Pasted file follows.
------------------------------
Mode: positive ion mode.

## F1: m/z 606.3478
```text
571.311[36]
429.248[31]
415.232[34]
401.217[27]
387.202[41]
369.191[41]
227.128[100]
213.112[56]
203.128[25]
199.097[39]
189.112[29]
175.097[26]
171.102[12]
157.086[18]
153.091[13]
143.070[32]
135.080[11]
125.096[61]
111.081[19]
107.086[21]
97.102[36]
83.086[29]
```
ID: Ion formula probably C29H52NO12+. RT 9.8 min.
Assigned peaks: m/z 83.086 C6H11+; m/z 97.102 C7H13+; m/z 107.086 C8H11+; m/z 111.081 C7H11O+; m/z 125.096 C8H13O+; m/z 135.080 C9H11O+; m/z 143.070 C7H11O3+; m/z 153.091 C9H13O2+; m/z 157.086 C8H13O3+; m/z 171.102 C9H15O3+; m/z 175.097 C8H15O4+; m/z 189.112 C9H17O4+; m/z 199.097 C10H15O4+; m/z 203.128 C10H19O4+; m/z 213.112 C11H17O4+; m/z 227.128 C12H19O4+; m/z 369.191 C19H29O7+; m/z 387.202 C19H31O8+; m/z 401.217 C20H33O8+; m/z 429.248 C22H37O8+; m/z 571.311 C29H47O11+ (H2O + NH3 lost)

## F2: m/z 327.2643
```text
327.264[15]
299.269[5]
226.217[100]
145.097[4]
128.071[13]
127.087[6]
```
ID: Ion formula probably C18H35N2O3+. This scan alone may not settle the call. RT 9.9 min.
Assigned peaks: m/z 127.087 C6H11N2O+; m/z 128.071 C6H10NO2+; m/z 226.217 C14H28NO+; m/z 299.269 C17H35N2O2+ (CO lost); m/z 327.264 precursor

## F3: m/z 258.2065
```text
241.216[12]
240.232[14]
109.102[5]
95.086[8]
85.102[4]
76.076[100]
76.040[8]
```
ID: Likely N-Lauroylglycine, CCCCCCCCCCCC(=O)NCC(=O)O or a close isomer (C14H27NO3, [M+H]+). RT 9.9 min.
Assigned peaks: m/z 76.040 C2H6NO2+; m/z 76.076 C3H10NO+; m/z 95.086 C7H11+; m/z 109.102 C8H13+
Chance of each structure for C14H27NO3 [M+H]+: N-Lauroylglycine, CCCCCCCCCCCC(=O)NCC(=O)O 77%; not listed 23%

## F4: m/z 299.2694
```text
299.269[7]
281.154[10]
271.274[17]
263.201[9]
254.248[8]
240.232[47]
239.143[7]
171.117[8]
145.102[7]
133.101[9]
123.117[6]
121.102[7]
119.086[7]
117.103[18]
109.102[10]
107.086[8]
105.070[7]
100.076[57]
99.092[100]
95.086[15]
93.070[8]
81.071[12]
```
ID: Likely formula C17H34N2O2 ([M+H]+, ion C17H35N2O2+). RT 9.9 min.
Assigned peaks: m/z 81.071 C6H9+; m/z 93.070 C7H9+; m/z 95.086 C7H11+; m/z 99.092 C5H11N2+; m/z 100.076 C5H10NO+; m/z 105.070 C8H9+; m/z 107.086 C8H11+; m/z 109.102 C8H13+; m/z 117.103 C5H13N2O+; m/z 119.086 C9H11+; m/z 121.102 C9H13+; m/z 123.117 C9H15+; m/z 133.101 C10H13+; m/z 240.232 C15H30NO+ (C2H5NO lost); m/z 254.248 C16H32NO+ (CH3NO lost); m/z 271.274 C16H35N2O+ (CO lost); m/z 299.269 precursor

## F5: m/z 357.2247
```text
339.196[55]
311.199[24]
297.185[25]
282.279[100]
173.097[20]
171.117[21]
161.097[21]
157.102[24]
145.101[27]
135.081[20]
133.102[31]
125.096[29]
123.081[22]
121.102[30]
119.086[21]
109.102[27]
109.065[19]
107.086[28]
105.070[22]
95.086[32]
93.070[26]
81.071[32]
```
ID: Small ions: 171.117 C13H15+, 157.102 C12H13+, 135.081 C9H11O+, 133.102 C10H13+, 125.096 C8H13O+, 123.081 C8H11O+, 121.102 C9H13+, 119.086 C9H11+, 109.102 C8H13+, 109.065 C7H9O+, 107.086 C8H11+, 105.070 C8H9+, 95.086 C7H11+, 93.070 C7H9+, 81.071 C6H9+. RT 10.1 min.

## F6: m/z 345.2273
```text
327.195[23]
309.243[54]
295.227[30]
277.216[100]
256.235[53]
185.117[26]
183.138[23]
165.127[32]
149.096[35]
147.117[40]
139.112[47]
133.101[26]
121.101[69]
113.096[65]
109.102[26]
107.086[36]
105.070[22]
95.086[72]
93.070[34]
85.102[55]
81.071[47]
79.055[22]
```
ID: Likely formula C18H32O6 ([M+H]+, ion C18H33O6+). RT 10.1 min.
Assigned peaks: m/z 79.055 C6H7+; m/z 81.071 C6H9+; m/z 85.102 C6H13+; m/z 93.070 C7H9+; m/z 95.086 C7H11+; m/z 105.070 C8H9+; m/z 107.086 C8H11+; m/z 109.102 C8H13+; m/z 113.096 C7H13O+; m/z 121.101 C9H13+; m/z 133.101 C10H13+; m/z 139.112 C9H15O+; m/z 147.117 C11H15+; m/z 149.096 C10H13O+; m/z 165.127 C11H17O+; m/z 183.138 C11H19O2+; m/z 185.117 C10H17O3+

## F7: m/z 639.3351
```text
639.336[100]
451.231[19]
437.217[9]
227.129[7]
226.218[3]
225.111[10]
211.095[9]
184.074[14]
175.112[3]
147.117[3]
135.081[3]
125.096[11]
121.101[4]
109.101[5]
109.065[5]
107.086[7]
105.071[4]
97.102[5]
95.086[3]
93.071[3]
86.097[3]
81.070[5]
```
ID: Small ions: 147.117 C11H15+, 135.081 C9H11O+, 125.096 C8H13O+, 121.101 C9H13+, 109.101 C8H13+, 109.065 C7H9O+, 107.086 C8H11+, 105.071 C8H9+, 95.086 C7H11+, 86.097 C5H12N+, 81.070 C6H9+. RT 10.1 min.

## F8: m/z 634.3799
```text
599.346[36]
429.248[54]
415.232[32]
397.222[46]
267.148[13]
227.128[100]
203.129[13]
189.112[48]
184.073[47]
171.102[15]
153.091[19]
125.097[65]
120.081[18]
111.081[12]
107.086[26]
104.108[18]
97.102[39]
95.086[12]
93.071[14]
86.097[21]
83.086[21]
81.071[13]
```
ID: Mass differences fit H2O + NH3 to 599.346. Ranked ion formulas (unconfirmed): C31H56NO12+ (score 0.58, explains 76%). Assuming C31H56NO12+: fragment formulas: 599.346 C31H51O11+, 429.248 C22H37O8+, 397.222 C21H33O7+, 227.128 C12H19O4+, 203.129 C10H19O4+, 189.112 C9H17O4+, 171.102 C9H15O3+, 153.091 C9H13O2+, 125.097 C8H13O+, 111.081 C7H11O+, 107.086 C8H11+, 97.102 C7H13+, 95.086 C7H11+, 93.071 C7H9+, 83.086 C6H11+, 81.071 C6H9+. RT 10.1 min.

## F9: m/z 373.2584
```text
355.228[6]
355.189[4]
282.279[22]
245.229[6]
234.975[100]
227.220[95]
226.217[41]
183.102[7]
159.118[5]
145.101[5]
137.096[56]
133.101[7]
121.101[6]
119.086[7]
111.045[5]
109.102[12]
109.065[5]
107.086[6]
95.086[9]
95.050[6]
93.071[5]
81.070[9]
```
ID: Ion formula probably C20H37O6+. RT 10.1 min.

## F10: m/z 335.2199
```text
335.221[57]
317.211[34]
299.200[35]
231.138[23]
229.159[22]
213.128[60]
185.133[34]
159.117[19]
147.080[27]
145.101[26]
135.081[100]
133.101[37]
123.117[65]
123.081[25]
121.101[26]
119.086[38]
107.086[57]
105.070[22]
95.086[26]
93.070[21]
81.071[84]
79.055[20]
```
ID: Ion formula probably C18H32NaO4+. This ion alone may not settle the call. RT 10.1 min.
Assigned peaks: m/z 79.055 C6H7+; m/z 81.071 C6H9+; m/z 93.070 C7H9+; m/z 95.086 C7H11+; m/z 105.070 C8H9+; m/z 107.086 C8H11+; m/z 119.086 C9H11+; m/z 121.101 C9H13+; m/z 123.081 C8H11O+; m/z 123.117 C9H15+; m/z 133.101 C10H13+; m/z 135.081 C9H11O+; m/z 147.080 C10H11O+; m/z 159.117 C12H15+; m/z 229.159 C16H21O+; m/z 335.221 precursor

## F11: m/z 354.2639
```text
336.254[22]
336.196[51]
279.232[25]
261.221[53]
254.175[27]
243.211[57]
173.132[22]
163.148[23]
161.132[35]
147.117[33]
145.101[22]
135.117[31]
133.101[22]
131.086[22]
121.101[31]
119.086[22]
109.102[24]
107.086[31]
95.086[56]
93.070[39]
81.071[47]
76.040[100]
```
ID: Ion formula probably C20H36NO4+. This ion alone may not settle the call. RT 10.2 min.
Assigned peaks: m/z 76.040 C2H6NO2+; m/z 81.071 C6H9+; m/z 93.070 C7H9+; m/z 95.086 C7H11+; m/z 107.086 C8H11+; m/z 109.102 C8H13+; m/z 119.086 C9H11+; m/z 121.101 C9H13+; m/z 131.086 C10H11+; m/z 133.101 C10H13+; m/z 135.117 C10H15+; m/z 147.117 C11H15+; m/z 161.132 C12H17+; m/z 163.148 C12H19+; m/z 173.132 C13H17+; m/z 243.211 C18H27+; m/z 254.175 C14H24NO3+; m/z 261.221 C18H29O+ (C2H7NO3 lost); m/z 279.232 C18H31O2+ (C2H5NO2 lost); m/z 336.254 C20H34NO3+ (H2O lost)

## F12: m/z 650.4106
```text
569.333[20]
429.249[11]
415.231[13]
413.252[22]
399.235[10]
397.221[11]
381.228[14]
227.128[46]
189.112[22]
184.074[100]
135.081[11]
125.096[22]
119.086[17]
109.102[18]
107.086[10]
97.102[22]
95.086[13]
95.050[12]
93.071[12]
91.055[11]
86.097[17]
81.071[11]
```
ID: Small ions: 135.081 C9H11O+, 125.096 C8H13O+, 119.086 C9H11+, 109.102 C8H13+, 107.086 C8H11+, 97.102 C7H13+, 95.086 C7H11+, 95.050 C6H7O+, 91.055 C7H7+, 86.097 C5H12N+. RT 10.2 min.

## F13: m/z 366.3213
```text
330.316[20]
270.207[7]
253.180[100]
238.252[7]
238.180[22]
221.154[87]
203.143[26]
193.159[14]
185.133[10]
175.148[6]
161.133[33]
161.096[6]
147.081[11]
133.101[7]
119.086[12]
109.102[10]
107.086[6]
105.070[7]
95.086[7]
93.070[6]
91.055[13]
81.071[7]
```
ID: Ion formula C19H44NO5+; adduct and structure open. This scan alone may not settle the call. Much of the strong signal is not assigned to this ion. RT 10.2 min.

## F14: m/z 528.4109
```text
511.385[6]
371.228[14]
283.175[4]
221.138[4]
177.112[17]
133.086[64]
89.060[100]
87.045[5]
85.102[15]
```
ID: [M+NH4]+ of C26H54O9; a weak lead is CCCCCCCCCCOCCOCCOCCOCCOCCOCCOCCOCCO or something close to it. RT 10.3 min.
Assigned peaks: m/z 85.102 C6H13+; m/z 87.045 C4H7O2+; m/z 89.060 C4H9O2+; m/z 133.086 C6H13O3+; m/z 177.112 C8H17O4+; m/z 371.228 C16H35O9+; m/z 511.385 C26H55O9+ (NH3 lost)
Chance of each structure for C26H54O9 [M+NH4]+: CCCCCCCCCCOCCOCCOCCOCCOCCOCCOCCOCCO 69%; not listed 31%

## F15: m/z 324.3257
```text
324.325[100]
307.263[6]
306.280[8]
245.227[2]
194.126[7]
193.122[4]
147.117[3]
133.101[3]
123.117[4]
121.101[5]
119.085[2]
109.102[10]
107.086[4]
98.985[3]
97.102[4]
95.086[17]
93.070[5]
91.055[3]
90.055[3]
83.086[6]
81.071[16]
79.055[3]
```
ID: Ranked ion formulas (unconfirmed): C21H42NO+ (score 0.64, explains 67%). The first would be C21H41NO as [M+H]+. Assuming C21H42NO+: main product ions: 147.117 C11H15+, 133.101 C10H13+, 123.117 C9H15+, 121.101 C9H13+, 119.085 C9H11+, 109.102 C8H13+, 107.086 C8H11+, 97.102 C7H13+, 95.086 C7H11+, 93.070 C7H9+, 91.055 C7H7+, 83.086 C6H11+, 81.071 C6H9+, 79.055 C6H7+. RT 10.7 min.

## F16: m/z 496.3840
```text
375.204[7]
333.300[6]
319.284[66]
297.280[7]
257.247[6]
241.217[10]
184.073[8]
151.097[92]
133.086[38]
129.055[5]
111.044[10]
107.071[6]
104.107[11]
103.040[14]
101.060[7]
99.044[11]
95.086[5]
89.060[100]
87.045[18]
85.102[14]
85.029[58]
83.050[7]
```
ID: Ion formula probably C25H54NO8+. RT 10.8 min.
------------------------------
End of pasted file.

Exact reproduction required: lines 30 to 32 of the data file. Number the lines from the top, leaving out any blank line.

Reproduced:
```text
327.264[15]
299.269[5]